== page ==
A Word on Grading:
Papers will be evaluated on four main criteria: thesis, organization, evidence, and style. In general, a paper that does a very good job in each category is a ‘B’. A paper that almost does is a ‘B-’, and a paper that performs well in each category and goes beyond in one category is a ‘B+’. A paper that is satisfactory but weak in one or two categories is a ‘C’. A ‘D’ paper is weak in three or more categories, or omits one criterion completely. Papers without notes crediting sources and location quotations, paraphrases, and allusions will receive, at best, a grade of ‘D’. An ‘A’ range paper performs outstandingly well in each category, and achieves something extraordinary in two or more categories.
Remember that a grade does not reflect process (it does not measure whether you worked hard) and it certainly does not reflect a value judgment about you as a person. A grade constitutes an evaluation of the quality and analytical rigor of the thesis, organization, evidence, and style of a single piece of work.
I will be delighted to discuss your papers with you. Be advised however that grades, once assigned, are not subject to change. I also will not communicate grades over email or the telephone. The most important part of the grading process is not the grade, but the comments you will find on your papers when you pick them up.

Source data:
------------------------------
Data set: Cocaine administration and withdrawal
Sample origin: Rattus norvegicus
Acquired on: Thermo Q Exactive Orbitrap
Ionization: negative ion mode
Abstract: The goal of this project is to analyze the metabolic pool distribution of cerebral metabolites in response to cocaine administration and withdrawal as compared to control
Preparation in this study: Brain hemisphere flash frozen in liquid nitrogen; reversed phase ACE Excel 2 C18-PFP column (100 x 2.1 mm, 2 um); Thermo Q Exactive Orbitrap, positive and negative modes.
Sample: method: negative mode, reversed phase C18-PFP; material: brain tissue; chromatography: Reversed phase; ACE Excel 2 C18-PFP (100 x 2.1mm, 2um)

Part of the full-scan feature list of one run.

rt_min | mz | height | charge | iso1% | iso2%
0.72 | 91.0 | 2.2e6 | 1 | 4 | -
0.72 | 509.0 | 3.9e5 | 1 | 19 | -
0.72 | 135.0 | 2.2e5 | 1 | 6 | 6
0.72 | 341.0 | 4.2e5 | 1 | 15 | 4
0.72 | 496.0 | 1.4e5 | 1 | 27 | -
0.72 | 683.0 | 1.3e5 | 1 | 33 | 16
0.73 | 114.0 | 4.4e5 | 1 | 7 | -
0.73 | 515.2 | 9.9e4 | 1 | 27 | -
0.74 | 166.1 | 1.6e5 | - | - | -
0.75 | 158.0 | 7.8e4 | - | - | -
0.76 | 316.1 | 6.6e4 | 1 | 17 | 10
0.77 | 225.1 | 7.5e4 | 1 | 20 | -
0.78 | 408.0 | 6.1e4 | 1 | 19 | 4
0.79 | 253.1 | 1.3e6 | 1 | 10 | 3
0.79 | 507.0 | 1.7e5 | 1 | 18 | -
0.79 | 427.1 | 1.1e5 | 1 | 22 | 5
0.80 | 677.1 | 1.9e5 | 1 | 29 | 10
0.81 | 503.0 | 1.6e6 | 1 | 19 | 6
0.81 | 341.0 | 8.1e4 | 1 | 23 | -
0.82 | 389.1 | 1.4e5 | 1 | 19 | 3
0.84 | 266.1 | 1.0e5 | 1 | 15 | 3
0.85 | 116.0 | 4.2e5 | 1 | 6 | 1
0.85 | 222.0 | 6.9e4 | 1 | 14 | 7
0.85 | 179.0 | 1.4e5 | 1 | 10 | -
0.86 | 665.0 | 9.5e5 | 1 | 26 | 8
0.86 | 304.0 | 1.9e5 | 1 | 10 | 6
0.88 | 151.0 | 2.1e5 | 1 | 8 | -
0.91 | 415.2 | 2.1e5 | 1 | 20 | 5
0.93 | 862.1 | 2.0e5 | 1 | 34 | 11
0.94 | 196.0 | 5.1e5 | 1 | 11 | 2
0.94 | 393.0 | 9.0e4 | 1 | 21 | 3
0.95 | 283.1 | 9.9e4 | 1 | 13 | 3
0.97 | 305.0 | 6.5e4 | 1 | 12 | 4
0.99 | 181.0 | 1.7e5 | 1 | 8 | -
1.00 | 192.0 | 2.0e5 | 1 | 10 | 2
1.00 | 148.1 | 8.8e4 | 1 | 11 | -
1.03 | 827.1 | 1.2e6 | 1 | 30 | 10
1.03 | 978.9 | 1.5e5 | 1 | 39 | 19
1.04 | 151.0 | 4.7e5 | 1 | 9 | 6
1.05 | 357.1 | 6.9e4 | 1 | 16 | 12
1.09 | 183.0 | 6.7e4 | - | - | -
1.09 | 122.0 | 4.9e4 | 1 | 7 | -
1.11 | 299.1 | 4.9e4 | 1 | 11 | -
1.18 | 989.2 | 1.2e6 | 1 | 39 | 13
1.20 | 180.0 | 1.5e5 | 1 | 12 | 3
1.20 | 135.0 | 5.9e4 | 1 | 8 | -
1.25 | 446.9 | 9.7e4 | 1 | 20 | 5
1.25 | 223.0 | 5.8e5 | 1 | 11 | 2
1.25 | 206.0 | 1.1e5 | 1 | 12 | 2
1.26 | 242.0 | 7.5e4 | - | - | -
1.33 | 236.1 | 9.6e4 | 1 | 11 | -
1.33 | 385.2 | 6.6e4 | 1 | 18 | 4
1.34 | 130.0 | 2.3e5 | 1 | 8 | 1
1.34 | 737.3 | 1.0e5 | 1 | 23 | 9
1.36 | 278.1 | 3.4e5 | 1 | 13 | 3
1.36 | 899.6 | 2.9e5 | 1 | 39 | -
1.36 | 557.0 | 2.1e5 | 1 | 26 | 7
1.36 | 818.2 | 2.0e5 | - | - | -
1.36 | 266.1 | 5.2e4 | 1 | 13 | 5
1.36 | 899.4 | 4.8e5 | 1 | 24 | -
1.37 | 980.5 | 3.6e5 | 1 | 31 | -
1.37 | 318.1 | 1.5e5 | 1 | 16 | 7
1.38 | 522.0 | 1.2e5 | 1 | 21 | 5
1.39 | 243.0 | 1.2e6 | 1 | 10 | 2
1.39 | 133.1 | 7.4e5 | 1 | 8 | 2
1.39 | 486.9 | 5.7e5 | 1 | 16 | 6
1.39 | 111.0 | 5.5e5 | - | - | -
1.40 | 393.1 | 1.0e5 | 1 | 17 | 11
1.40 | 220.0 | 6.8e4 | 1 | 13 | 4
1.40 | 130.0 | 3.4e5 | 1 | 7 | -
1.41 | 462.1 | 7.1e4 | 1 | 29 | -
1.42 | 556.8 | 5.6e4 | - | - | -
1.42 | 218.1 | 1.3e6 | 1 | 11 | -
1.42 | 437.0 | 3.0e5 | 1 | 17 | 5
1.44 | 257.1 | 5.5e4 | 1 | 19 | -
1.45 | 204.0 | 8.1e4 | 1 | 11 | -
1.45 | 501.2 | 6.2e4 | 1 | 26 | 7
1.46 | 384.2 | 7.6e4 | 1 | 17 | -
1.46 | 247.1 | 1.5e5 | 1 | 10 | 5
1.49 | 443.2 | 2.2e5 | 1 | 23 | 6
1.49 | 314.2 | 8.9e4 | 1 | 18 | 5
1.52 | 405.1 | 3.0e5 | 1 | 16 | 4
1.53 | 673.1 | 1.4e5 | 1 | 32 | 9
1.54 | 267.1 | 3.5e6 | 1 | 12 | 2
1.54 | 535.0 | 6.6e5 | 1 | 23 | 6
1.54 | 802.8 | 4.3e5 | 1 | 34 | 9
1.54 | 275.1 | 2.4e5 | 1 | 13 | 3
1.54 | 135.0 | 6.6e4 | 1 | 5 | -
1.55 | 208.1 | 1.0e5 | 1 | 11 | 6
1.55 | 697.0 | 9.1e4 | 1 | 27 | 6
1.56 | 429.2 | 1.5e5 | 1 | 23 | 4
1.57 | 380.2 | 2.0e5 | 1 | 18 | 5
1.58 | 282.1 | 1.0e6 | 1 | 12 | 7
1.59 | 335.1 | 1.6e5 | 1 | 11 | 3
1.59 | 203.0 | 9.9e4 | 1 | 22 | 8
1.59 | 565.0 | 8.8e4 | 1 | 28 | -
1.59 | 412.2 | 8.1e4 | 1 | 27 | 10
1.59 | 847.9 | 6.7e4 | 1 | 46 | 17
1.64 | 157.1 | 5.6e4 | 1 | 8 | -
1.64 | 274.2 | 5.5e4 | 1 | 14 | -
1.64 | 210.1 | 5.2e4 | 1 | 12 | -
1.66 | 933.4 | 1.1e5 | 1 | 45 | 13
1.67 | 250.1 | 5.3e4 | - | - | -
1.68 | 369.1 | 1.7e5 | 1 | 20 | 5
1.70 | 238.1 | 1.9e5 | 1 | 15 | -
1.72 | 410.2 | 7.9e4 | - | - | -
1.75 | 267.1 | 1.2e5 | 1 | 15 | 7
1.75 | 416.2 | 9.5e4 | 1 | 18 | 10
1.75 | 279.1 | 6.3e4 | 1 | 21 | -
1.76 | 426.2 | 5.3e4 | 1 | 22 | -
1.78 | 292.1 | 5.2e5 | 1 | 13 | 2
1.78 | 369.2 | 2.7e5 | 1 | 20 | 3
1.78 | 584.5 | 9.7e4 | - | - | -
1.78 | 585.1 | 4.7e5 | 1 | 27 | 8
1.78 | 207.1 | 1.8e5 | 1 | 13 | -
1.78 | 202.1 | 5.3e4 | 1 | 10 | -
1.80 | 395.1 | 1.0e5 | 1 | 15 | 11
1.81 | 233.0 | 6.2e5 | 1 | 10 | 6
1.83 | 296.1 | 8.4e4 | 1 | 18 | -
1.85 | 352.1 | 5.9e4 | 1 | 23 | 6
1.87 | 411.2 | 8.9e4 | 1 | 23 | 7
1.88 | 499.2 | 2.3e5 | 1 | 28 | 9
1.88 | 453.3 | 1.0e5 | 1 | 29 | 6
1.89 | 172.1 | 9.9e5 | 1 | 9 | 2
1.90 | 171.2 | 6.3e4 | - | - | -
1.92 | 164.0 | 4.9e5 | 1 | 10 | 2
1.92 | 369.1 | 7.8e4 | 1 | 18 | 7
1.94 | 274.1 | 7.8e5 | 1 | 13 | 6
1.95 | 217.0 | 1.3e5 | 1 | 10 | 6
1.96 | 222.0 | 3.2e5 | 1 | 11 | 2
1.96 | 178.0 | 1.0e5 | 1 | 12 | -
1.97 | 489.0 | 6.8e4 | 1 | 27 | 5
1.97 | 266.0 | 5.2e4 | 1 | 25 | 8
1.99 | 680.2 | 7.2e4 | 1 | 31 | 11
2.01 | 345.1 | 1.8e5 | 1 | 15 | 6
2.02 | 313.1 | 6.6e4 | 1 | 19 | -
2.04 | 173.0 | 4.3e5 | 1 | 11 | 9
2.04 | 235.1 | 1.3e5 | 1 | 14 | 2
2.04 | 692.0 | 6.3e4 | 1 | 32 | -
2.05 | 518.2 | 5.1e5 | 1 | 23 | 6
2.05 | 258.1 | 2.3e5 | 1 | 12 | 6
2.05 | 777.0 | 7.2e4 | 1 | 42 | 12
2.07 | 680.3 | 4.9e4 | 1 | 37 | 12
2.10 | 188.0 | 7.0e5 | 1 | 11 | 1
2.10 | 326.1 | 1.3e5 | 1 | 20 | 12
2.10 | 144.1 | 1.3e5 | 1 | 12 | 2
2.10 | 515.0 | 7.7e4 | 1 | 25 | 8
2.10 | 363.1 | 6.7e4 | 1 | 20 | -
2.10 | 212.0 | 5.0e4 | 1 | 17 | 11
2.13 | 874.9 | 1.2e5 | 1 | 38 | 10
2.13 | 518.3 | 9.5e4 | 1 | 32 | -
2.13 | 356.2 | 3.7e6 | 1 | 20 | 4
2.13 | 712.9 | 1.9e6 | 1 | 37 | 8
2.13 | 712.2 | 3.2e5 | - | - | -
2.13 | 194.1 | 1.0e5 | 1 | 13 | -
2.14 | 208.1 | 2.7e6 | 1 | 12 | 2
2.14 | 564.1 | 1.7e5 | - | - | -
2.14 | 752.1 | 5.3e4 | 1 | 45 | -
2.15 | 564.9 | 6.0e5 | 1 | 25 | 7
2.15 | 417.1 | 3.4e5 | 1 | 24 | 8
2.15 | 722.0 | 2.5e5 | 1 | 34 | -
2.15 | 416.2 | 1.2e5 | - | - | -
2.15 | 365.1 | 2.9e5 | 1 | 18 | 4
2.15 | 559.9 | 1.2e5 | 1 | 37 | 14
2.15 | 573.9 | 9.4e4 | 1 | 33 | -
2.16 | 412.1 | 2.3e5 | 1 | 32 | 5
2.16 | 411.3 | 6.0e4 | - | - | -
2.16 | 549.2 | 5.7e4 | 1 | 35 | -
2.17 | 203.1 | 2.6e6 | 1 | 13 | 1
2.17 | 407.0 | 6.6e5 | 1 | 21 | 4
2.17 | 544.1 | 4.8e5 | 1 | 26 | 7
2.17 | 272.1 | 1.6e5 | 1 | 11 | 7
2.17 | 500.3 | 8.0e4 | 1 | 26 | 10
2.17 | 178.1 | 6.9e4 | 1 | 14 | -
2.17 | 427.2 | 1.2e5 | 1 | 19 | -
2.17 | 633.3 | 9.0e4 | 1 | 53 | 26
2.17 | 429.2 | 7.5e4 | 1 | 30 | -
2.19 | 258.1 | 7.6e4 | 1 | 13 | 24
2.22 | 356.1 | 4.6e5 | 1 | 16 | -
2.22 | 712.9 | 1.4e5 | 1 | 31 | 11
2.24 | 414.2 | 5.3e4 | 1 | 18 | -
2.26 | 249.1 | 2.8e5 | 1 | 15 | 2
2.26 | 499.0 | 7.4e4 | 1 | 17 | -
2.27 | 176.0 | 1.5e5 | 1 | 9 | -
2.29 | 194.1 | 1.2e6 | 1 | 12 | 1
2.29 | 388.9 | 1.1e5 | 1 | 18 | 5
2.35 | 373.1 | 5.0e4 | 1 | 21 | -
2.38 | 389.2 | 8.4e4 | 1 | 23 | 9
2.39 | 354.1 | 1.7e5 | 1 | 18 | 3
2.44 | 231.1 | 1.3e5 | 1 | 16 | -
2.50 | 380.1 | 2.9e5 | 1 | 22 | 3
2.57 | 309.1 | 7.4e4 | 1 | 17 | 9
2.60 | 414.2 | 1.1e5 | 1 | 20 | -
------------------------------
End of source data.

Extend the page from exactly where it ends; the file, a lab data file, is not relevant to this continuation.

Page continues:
I do not give “I” (incomplete) grades. Late work, except in documented cases of bereavement, major injury, or catastrophic illness, will suffer a substantial and progressive reduction in grade. Therefore, please plan ahead and do your work on time.
We [démineurs] still find live cannon balls from the Franco- Prussian War of 1870. There are lakes filled with toxic grenades from World War I. Every so often, a farmer in a tractor rolls over an anti-tank mine from World War II and poof, that’s it. These things are everywhere.
Département du Déminage
SCHEDULE OF TOPICS AND ASSIGNMENTS
(subject to change)
Week/Topic Day Date Lectures, Discussions, Readings, and Papers
Enemies and Allies
|Terrain||Readings:||Tucker and Russell, “Introduction,” and “The Impact of Warfare on the
Closmann, “Landscapes of Peace, Environments of War”
|No class: Martin Luther King, Jr. Day
Disease and War
|Microbes||Fri||Jan 21||Discussion: Revolutionary Pathogens|
|Readings:||Elizabeth Fenn, Pox Americana, “Vigilance” and “Surrender”
John McNeill, Mosquito Empires, ch.6
|The Organic Nature of War
|Familiar Territory||Fri||Jan 28||Discussion: A World Properly Put Together|
|Readings:||Tucker and Russell, “Gettysburg and the Organic Nature of the American
Lisa M. Brady, “The Wilderness of War,” Environmental History (2005)
John Summers, “Gettysburg Regress,” The New Republic (2009)
|The Ecology of Empire
Belgium’s Leopold and Congo’s Rubber
|Landscapes||Fri||Feb 4||Discussion: Nature, Culture, and Human Nature|
|Readings:||Conrad, Heart of Darkness
Closmann, “Wood for War”
Tucker and Russell, “War, the Military, and the Environment: Central
India” and “African Warfare in All Its Ferocity”
Mud, Blood, and
|Oh! What a Lovely War
|Trenches||Fri||Feb 11||Discussion: Fueling Conflict|
|Readings:||Closmann, “Environments of Death”
|Conservation and Reconstruction FIRST PAPER DUE
|the Land||Fri||Feb 18||Discussion: Farms and Forests|
Tucker and Russell, “The Two World Wars and the Globalization of
A. Joshua West, “Forests and National Security,” Environmental History